A lot has been written about Nokia and BlackBerry, especially in the last few weeks. How can two great phone companies not see the writing on the wall and innovate? Was the lack of innovation alone the main reason for the collapse of BlackBerry and Nokia? Couldn’t they have done something that would have brought them back to the glorious old days?

Compared to BlackBerry, Nokia had more reasons to survive. It had the widest range of phones - from the most basic to the top end. It had the advantage of first-time users of basic phones swearing by it. One of the reasons for the success of the basic Nokia phones was that they were so easy and intuitive to use. You didn’t need a manual at all.

Those who had used Nokia’s basic phones and upgraded to higher-end phones stuck to Nokia, as they were familiar with the technology. The higher-end phones, too, had a huge following – Nokia devices had the best cameras and the features.

What Nokia did not do was to innovate beyond the basic features. For example, it failed to see the rise in demand for clamshell phones. And finally when it did, it was too late. Similar was its response to touch screen phones and dual sim phones. I still remember reviewing one of the first touch screen phones from Nokia. I had to literally press the icons hard to make them work. Swiping across screens was a pain, and the phone froze often.

Nokia was one company that had the resources and the ability to take on iPhone, but failed to do so .

Samsung is one example of what Nokia could, or should, have done. When Nokia was successful, the UI of Samsung phones was similar to that of Nokia. Apart from its own OS, it also used Symbian. So Nokia users did not find it difficult to use Samsung phones. When Android came, Samsung latched on to it. And when Microsoft came out with Windows phones, Samsung was one of the first to jump on board. It also developed its own Bada OS.

Stephen Elop came to Nokia and brought Windows along with him. He also sounded the death knell of Symbian. Now, Nokia had put all its eggs in the Windows basket, and by the time Stephen Elop went back to Microsoft, Nokia had become a Microsoft company.

BlackBerry went the other extreme. It concentrated entirely on enterprise and corporate market and ignored the low-end consumer market. It started focussing on the youth only when its market stagnated, or even started to decline.

Though it had a range of handsets, most users did not bother to upgrade, as their main purpose - emails and messaging - were the same across all devices. And almost all devices, except models such as Torch, looked the same. There was absolutely no incentive for users to upgrade.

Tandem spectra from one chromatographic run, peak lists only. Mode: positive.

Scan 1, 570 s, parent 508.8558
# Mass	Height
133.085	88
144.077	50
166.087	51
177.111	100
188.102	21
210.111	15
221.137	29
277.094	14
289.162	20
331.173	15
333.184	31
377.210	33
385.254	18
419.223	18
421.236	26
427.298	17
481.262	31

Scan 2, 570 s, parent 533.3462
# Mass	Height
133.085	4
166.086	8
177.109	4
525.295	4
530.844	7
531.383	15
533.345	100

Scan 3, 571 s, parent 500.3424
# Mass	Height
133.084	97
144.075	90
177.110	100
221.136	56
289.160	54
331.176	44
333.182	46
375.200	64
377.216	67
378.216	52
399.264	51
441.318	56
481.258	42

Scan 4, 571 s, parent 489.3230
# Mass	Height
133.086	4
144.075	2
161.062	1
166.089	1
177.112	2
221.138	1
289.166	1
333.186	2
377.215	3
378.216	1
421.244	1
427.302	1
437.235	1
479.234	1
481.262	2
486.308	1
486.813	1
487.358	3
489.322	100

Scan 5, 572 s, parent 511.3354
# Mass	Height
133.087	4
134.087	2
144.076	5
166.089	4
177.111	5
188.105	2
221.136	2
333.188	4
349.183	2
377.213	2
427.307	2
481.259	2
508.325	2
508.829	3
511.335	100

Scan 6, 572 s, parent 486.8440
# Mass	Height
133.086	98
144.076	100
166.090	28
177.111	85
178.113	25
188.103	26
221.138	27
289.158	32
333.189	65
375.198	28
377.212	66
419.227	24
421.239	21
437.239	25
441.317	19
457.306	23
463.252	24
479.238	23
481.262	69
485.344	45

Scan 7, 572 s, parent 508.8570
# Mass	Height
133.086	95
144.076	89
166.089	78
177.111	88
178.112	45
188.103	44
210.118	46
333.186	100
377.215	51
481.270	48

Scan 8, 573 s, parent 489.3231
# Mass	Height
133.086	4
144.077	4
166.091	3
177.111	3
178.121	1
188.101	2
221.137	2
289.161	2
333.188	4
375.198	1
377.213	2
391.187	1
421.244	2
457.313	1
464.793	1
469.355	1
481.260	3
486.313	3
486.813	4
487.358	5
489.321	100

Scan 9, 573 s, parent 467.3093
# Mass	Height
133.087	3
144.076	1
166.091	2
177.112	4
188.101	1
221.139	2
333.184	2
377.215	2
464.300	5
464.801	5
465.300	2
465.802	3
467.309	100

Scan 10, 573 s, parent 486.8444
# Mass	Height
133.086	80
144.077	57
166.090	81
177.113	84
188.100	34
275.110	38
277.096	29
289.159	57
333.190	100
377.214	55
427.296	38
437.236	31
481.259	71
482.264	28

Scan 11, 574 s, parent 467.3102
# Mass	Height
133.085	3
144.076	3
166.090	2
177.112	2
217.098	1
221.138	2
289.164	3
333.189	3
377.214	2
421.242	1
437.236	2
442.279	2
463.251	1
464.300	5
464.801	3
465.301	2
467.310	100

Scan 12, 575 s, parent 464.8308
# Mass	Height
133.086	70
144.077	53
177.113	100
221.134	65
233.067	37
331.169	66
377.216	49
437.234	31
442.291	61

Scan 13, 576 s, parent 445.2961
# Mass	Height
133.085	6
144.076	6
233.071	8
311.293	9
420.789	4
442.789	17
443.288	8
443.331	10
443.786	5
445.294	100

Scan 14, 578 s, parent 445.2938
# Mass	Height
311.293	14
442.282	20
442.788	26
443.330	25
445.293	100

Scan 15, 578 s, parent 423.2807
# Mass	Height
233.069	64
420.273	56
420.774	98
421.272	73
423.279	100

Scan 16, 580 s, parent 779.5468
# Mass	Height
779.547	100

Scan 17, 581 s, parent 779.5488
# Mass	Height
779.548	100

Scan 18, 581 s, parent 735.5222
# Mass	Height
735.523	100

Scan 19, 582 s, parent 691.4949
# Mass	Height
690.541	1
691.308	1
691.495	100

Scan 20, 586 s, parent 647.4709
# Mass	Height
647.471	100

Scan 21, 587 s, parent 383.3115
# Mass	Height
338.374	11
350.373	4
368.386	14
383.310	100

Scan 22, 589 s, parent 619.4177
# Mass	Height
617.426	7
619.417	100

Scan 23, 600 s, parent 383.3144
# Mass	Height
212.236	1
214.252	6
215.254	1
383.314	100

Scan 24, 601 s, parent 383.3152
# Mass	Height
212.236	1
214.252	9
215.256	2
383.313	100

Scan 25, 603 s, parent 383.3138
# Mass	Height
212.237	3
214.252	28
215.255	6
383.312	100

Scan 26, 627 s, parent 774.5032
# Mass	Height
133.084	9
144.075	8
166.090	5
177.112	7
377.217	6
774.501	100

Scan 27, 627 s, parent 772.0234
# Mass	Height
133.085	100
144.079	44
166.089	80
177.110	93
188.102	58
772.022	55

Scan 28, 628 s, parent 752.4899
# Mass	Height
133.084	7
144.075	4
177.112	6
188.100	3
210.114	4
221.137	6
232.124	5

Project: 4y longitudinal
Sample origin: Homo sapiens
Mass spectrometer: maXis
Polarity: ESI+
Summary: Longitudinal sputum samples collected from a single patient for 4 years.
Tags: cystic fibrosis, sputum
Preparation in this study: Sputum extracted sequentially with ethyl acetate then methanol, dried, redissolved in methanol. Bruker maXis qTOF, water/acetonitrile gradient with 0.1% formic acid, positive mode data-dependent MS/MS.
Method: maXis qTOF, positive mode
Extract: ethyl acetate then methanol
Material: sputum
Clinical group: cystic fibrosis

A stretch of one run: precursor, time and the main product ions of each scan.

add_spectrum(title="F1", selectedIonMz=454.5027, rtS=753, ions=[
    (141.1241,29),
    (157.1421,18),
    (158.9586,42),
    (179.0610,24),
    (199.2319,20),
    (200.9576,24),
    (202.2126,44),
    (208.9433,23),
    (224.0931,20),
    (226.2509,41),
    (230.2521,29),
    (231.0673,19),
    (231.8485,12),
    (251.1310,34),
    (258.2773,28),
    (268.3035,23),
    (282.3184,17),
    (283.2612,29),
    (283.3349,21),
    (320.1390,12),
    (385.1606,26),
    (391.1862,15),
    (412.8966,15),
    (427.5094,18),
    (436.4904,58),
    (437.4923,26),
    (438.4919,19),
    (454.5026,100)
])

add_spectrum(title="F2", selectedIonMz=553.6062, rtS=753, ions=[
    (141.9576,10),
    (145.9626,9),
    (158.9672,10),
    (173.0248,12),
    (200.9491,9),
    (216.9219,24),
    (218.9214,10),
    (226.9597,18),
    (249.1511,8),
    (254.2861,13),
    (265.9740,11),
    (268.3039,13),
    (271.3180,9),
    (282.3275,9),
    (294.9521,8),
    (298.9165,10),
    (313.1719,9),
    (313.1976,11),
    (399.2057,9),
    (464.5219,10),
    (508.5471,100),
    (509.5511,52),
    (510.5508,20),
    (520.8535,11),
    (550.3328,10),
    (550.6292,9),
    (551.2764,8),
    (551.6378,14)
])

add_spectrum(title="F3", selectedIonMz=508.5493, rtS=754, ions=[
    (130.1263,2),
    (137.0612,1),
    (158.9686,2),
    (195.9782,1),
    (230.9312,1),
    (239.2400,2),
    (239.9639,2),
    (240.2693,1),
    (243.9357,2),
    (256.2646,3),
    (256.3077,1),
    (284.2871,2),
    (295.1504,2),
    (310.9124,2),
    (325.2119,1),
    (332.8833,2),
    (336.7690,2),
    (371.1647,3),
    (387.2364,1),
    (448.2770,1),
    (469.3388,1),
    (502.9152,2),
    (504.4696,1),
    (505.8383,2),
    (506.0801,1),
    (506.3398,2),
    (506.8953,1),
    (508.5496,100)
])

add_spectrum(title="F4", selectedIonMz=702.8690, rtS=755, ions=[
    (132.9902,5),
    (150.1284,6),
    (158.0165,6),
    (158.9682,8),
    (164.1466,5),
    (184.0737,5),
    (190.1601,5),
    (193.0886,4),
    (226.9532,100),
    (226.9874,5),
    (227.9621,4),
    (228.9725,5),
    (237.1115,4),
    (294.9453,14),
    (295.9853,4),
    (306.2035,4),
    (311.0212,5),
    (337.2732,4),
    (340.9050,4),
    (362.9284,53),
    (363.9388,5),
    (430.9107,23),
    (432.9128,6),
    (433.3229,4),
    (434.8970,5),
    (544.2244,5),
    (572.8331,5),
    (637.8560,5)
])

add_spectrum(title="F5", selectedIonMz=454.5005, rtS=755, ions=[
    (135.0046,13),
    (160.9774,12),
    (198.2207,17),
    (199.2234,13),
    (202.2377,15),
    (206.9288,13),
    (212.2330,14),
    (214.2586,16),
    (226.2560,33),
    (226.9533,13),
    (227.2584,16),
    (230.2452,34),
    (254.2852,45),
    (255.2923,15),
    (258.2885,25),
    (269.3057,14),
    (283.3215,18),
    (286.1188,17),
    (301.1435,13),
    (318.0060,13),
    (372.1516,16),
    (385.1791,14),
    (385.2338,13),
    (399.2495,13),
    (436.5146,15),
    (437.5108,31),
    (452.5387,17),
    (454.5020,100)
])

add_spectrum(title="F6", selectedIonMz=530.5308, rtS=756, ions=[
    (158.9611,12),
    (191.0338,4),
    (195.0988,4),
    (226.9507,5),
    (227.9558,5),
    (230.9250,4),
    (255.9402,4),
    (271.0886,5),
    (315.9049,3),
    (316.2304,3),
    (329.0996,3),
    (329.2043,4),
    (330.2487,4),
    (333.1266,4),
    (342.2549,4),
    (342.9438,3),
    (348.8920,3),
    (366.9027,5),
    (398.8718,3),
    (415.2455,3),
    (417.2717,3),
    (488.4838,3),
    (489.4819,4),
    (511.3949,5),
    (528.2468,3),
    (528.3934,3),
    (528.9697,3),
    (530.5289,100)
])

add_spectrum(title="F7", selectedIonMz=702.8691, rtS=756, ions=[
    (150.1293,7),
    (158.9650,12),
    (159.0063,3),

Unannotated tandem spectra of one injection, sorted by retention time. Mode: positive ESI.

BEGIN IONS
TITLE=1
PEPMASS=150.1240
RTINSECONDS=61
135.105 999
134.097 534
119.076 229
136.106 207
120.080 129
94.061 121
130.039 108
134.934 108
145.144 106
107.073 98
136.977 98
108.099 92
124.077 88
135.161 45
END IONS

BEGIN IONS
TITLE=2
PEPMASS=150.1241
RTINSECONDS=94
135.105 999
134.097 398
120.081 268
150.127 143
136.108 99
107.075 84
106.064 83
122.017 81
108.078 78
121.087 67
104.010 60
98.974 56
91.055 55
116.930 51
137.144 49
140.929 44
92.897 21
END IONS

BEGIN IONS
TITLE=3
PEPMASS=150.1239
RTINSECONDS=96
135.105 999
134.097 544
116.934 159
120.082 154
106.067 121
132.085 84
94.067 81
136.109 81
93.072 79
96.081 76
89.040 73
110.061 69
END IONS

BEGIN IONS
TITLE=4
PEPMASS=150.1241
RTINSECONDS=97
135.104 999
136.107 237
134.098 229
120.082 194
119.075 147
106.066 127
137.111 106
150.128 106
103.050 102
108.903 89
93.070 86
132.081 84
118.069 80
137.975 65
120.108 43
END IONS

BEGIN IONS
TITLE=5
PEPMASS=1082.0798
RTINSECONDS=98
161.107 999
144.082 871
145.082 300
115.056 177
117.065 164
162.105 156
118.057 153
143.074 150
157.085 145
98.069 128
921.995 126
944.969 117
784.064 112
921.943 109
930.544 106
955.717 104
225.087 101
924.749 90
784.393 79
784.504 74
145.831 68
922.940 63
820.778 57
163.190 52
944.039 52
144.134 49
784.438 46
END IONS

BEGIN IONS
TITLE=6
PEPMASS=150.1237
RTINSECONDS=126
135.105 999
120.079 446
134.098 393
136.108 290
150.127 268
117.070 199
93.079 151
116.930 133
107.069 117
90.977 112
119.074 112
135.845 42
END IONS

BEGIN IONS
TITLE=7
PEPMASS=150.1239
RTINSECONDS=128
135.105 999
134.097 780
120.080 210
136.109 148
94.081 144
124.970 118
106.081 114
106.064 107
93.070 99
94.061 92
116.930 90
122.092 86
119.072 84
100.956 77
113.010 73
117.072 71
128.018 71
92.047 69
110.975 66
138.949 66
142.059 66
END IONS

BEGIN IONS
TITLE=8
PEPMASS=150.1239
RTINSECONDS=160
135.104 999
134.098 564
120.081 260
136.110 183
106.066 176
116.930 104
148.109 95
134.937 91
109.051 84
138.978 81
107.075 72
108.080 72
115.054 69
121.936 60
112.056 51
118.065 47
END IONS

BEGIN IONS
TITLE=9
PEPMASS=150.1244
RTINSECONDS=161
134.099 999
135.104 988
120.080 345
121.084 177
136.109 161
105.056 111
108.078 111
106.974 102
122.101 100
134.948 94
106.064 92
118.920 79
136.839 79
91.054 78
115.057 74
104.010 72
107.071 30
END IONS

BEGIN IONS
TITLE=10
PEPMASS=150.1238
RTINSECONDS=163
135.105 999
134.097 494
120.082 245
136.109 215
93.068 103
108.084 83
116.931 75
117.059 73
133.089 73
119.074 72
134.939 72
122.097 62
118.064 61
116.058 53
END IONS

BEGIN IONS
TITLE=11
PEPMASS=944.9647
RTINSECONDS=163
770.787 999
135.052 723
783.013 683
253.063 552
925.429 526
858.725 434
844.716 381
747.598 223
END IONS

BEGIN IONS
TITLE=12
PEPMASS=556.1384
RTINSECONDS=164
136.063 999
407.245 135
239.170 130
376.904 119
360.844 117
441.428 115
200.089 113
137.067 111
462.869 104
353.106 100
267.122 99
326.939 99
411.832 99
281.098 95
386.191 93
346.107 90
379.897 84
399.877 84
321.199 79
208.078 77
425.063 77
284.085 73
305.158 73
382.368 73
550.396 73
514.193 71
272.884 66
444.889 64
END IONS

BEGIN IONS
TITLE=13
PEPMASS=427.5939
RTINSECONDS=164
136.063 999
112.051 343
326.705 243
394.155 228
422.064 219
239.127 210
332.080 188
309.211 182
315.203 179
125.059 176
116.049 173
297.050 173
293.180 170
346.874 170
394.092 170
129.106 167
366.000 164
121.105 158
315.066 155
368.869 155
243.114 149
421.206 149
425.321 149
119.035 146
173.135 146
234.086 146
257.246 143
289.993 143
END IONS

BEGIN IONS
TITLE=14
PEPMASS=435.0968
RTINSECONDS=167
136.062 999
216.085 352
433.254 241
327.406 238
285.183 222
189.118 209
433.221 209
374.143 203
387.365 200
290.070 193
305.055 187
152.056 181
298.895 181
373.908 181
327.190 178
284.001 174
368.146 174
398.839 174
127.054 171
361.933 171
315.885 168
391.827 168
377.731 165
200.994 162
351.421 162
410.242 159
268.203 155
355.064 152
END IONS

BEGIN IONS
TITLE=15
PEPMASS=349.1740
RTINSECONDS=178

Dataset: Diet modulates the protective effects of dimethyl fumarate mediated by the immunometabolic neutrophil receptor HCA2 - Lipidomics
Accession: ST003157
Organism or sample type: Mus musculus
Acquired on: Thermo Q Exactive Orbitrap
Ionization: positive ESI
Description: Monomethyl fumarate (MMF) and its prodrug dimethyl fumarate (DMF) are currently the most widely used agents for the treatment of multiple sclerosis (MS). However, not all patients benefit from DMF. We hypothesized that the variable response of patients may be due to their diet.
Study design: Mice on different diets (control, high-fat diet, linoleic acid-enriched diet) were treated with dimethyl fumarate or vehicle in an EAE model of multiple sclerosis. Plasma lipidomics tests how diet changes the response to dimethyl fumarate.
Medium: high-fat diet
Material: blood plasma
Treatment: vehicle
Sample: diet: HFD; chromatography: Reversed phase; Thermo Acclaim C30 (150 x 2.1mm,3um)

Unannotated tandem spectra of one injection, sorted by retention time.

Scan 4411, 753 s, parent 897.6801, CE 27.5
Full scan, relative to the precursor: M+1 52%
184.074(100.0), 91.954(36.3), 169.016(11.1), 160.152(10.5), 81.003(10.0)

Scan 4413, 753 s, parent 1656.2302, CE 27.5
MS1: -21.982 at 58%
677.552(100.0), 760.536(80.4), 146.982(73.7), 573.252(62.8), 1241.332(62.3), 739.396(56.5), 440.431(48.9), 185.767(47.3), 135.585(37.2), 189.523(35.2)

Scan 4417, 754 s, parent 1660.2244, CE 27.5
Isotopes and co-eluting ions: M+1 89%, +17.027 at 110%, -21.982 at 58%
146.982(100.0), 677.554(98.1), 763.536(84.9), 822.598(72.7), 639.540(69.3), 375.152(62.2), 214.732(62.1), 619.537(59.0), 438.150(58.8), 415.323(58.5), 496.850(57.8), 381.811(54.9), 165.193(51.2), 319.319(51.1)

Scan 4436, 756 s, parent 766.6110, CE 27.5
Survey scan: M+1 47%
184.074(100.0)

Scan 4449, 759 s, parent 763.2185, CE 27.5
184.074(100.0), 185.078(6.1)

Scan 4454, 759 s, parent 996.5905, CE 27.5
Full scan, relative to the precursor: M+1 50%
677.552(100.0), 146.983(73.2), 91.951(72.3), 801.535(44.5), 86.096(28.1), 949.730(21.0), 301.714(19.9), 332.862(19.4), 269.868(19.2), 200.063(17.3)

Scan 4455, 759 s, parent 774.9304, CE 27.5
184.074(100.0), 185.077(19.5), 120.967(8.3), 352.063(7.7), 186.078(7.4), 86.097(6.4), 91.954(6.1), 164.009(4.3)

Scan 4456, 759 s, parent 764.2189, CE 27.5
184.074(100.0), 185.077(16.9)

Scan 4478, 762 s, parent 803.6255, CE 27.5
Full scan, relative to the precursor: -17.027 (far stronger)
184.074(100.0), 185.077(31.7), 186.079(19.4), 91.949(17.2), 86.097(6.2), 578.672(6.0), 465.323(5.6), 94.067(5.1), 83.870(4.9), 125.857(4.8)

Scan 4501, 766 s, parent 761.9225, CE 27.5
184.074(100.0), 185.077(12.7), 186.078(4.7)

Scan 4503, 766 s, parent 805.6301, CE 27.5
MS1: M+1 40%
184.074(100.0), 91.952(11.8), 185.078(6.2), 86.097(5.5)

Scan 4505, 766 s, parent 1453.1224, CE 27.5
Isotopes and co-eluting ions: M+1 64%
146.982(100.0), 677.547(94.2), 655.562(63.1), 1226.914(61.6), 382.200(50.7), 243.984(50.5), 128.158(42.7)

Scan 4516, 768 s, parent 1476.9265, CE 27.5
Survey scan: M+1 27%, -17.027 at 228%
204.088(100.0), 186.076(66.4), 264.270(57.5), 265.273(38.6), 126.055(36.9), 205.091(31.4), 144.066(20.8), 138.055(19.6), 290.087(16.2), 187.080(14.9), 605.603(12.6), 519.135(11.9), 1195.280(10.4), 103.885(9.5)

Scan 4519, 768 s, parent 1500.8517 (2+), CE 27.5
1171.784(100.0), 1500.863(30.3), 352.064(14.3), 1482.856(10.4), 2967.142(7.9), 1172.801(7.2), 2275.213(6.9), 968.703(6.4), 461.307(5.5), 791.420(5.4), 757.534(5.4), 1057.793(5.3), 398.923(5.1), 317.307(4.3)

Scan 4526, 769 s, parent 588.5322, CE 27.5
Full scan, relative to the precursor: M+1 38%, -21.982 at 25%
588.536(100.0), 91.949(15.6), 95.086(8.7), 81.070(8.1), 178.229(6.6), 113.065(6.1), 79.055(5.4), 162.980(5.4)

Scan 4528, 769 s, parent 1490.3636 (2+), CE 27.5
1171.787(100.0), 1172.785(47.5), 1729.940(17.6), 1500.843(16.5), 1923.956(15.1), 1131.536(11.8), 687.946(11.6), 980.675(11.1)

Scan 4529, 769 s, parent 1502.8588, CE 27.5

The youth too kept away from the dull and boring QWERTY devices, and there was no device from BlackBerry that they could relate to.

Then BlackBerry decided to launch a tablet - and messed it up. If the idea was to compete with the iPad, BlackBerry had lost the race in the beginning itself. The Playbook’s UI was not intuitive, and it required a BlackBerry mobile to connect to the Net. Prices were slashed, and many of those who bought it used it as a gaming device.

For a company already in the pits, BB10 was expected to give a boost. But when the BB10 devices were launched, it was clear that BlackBerry had no plans to stop digging its grave. BlackBerry could have made a decent comeback had it priced its products competitively, but it didn’t. Those who had switched from BlackBerry to other phones such as iPhone or Android discovered what they had been missing all along - top class UI and a great app ecosystem. BB10 had top class UI, but to lure its old clients back, it had to be far better. And the high pricing ensured nobody bought them.

Even in Indonesia, one of BlackBerry’s top markets, it is failing. A Reuters report quoted Prashant Gokarn, chief strategy and planning officer at Indosat, saying his carrier was one of two chosen for the domestic launch of devices running BlackBerry's new BB10 operating system earlier this year.

"There was a lot of excitement at the time, but somehow the excitement did not translate into large numbers," Gokarn said, adding that most customers are now likely to use a second-hand BlackBerry, and carry it alongside another smartphone.

As I type this, BlackBerry has slashed the price of Z10. A glance at the comments in social media show what was wrong with the original pricing. Most of them were of the view that this should have been the original pricing.

It is this lack of aggressiveness -- in innovation and pricing -- that have been the bane of Nokia and BlackBerry. It has become almost impossible for what were once iconic companies, to regain their lost ground.


(This article was published on September 26, 2013)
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